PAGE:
After trying out ADface, we asked participants about their experience. The participants reflect on how AI can reproduce biases based on basic human features, while others mentioned that our lives are more exposed to AI and targeted advertisements than we expect or like to believe. We can identify that trust in digital services is low, particularly when it comes to AI use. Also, we noticed that awareness or knowledge of digital services using AI is low, or people have never thought about its implications. ADface was an eye opener and therefore mentioned that they’ll pay more attention to services using AI algorithms when making decisions online.
Overall, ADface is a fun and easy tool to bring people closer to the topic of AI ethics and raise awareness of the need for regulation, principles or standards that can mitigate AI’s negative effects. As a response to this need, the SDI developed the Digital Trust Label which denotes the trustworthiness of digital services based on 35 criteria along four main categories: security, data protection, reliability and fair user interaction. In this last category, the criteria evaluate the use of accurate and bias-free AI algorithms, being a starting point of AI ethical regulation.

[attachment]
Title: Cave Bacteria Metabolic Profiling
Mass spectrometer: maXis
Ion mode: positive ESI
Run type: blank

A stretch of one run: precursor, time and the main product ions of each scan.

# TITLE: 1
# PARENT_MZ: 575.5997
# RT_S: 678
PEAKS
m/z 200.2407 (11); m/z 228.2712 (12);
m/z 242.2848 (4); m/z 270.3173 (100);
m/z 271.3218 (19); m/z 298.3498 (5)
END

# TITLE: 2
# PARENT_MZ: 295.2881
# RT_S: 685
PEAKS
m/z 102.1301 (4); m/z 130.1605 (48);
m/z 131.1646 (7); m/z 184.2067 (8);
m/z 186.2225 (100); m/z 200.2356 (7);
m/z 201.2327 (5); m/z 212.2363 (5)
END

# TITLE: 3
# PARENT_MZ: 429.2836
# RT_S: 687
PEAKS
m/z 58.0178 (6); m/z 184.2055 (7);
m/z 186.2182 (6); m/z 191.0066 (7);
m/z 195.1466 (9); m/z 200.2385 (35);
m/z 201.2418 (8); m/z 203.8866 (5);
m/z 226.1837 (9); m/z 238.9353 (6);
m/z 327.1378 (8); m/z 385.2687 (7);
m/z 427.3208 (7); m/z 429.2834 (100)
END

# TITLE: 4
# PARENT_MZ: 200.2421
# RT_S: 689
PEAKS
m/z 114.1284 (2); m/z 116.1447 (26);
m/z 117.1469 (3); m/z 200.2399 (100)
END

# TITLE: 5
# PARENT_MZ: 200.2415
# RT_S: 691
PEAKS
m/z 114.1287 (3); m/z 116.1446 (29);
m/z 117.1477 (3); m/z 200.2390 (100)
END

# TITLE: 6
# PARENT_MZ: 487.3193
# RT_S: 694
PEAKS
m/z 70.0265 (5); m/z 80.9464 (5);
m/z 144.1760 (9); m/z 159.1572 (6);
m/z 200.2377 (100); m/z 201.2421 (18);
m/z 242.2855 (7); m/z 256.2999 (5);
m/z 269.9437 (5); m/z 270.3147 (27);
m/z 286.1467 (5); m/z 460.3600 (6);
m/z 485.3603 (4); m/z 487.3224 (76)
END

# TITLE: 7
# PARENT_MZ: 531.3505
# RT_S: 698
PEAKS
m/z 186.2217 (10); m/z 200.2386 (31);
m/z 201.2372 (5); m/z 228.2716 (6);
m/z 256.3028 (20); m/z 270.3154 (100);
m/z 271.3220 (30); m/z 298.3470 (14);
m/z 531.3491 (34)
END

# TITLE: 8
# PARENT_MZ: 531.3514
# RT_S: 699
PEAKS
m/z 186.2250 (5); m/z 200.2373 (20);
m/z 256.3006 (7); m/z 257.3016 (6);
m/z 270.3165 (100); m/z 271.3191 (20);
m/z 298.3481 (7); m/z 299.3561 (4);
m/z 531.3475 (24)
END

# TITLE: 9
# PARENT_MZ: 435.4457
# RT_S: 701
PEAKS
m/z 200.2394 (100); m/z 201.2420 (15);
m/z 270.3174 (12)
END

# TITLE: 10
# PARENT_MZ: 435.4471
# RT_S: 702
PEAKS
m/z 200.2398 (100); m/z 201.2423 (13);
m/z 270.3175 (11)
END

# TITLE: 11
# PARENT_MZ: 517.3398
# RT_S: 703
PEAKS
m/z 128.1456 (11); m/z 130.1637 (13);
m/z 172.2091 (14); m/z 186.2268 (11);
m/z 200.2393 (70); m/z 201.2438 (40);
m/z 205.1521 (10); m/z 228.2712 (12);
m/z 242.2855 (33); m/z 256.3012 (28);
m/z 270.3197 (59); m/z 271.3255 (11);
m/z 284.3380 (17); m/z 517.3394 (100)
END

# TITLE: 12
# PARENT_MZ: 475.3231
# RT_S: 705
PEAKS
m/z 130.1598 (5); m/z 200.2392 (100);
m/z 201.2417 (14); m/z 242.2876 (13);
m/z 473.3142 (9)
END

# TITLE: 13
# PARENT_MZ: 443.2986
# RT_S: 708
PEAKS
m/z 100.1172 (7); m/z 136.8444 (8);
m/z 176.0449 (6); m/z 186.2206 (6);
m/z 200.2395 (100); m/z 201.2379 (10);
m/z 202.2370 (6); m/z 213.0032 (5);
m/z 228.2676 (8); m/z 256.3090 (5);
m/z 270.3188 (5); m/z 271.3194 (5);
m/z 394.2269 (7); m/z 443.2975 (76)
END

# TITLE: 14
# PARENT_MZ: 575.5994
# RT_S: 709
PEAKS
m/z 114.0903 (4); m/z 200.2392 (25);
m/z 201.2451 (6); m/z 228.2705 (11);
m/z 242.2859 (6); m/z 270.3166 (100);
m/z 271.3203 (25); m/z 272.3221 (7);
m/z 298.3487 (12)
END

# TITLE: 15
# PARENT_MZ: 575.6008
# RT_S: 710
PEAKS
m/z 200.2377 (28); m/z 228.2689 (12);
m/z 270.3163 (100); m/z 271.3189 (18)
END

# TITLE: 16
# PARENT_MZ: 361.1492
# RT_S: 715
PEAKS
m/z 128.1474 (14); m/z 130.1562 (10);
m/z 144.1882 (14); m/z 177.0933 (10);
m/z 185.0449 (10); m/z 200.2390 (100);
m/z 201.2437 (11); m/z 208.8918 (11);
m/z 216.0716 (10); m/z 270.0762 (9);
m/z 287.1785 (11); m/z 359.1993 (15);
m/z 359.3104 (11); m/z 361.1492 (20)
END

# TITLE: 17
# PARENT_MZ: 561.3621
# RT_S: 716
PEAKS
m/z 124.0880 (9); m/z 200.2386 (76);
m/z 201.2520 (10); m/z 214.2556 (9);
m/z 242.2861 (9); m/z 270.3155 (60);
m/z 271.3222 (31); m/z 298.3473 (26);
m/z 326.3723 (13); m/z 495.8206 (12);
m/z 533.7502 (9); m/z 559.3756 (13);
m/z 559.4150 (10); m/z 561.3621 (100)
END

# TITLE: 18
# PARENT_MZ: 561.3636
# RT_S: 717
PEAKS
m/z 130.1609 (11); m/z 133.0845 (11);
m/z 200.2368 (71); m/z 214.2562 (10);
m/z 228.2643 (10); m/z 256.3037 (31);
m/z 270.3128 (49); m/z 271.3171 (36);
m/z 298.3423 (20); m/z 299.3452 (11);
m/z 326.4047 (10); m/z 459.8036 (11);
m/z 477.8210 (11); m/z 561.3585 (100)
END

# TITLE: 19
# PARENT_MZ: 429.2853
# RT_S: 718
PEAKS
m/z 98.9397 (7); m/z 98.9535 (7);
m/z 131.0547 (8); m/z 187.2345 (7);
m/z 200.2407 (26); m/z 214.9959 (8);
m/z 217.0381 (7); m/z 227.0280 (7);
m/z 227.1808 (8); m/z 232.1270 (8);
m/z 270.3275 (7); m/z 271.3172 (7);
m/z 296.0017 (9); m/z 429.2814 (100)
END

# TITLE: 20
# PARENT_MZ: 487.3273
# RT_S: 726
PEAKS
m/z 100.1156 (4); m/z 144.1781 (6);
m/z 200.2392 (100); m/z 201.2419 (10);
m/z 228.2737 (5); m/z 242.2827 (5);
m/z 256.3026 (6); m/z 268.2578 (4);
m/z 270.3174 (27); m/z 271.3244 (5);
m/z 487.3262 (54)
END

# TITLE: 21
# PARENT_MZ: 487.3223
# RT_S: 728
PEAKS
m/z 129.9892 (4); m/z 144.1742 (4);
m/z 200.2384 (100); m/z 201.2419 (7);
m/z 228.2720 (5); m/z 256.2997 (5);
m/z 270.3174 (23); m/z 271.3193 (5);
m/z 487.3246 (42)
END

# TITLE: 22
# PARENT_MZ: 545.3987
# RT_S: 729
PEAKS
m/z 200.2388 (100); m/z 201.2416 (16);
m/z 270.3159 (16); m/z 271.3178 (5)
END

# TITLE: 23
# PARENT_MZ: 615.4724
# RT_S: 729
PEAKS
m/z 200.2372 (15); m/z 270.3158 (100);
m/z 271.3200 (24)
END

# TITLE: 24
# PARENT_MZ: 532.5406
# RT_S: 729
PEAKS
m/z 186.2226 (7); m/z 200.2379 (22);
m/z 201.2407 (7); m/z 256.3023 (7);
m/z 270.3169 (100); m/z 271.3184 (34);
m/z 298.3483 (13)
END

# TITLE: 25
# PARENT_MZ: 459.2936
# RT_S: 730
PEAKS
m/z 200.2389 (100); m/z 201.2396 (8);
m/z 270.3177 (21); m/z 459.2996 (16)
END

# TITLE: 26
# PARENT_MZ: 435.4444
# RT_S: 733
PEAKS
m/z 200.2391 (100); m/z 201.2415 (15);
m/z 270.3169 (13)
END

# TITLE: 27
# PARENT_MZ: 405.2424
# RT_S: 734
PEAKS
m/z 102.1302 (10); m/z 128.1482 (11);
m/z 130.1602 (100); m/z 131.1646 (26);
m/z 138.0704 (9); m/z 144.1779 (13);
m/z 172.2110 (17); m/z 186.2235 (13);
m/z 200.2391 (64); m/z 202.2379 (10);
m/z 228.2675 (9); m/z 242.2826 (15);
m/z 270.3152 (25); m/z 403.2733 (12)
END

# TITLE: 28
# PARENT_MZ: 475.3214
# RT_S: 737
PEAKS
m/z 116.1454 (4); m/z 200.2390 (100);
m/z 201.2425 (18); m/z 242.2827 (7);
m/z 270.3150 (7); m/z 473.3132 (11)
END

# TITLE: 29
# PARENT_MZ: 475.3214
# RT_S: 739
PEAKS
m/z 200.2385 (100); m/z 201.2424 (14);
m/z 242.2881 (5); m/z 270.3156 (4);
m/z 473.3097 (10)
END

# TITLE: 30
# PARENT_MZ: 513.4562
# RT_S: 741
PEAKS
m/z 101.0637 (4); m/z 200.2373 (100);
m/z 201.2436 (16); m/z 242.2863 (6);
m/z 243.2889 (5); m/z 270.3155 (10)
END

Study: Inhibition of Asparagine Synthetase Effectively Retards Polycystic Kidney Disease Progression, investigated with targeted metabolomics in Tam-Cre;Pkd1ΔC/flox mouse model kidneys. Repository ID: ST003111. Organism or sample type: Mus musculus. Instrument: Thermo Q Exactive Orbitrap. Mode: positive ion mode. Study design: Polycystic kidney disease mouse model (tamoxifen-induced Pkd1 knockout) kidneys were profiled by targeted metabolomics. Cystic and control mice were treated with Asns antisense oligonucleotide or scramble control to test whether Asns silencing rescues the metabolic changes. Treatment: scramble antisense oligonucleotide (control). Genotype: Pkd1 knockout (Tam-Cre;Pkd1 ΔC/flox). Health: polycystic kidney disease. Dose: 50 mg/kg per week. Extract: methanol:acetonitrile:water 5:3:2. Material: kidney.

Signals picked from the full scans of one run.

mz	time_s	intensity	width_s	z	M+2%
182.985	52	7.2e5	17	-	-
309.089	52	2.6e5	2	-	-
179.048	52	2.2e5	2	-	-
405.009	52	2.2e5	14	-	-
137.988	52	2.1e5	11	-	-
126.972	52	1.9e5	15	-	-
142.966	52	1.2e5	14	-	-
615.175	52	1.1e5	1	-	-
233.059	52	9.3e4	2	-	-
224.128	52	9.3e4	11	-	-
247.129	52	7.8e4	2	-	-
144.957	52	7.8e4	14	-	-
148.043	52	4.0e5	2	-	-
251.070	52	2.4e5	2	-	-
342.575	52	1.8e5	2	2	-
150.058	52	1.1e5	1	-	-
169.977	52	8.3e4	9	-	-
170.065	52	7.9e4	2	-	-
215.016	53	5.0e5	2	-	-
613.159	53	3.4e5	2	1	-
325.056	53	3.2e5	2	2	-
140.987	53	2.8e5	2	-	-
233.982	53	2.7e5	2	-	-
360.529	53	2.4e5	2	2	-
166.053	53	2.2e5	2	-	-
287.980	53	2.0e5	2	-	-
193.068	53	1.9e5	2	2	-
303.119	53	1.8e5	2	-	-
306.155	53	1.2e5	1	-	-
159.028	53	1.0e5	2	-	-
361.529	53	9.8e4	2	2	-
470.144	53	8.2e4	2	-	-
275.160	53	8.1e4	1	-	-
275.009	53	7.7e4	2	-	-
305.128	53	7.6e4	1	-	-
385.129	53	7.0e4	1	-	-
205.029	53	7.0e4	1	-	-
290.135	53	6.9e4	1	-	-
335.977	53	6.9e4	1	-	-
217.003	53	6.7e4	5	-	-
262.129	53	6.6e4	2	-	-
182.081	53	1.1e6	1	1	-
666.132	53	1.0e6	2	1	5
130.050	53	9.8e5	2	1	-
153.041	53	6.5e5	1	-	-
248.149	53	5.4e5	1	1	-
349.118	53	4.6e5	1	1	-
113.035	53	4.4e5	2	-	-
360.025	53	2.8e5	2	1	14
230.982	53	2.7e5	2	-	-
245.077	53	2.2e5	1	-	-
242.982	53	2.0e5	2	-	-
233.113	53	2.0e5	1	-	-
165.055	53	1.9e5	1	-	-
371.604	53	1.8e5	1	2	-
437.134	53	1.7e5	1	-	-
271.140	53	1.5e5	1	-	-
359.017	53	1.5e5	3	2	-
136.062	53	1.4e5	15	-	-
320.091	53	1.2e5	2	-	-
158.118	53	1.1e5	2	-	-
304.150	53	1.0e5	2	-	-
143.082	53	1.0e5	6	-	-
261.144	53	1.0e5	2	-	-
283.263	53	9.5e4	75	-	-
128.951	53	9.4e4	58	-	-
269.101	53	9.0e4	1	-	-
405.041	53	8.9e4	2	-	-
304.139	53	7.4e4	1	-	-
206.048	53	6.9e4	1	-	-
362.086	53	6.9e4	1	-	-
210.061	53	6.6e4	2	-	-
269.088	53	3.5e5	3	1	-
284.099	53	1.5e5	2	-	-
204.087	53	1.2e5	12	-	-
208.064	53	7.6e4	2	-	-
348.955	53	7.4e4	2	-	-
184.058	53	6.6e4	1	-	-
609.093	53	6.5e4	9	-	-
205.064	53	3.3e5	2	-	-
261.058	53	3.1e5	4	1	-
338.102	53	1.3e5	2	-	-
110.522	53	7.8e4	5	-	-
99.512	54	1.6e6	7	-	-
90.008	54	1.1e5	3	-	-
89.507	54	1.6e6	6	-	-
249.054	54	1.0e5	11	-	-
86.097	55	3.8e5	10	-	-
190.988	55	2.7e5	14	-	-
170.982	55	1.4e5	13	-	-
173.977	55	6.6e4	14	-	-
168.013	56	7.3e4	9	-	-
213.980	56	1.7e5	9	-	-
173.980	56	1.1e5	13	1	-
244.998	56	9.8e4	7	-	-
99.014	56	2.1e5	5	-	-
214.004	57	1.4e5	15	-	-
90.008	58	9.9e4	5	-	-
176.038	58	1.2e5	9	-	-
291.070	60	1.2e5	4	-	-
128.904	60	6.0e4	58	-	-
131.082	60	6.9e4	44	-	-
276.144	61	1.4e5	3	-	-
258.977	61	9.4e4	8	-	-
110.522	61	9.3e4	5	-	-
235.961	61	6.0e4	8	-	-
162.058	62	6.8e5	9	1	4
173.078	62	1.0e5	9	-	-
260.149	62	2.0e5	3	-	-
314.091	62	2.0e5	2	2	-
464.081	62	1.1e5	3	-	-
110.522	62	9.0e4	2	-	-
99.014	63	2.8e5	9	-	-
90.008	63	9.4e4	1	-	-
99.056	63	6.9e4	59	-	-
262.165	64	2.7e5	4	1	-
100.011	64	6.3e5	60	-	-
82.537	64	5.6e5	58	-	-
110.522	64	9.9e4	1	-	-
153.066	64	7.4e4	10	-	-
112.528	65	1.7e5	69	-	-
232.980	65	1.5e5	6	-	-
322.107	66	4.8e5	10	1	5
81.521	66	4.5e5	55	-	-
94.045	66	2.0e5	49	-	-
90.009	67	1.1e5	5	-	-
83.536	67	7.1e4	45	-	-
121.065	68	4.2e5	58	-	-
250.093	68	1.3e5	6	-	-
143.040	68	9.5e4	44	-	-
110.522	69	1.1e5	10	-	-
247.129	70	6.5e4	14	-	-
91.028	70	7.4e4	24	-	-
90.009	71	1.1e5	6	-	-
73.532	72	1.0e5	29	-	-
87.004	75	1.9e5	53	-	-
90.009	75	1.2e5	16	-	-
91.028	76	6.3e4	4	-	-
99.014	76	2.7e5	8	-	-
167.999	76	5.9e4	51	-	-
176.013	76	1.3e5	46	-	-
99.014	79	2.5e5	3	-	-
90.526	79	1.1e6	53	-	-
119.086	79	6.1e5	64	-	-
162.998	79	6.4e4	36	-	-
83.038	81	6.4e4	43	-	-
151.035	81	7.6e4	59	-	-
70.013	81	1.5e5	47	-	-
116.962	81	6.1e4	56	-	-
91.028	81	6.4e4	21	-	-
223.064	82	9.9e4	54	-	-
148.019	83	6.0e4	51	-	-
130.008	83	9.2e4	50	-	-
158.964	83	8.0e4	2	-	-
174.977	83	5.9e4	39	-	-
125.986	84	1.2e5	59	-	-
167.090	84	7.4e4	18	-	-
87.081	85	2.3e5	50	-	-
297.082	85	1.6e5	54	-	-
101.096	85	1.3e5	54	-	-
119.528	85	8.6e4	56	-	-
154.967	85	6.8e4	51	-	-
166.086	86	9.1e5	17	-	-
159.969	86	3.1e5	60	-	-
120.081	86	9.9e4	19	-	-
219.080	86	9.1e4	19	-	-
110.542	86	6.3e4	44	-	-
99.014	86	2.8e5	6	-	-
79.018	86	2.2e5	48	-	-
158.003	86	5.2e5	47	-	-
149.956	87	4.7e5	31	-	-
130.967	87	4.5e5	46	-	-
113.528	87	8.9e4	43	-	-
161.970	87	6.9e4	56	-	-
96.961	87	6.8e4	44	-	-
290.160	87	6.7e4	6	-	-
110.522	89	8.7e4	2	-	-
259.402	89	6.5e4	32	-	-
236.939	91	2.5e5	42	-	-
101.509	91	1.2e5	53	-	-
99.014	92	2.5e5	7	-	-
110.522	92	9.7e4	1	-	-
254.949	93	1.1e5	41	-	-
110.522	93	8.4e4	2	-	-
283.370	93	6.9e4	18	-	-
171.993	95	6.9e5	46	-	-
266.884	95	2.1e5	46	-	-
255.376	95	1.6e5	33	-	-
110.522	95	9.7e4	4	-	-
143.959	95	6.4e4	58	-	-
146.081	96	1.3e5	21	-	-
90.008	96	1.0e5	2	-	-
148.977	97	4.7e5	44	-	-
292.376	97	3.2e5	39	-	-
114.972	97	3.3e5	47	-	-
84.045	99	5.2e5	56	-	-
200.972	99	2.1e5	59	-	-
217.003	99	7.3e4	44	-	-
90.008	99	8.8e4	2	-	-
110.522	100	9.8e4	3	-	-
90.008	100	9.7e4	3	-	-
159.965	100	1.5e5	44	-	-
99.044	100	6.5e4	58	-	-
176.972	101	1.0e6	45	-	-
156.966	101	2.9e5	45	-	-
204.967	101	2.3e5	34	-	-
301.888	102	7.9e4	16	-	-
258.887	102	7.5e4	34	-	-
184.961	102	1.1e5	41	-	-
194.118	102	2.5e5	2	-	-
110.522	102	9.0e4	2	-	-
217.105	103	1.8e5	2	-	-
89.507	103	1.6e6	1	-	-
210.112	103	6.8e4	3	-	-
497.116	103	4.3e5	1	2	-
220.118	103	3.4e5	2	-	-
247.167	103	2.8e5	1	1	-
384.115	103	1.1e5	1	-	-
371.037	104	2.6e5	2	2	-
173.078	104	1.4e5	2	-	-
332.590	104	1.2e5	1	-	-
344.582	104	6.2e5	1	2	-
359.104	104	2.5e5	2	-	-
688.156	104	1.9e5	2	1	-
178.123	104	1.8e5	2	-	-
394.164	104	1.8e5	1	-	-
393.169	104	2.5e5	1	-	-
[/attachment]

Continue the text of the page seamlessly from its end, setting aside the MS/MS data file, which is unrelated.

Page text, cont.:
As the Swiss Digital Initiative, we don’t want to discourage the use or further development of AI algorithms. On the contrary, we want to promote and encourage ethical, just and transparent development and use of technologies that are beneficial for organisations, users and society at large.
Don’t forget to try ADface – What does your face say about you? 

The Swiss Digital Initiative Timeline 1

Building a digital ethics foundation and the Digital Trust Label - Looking back at three years at the Swiss Digital Initiative

Niniane Paeffgen • October 2022 After three years of creating, building and leading the Swiss Digital Initiative, outgoing Managing Director Niniane Paeffgen is handing over the mandate to her successor, Fathi Derder. On this occasion, she takes a look at the history of the initiative, our achievements and reflects on what still remains to be done.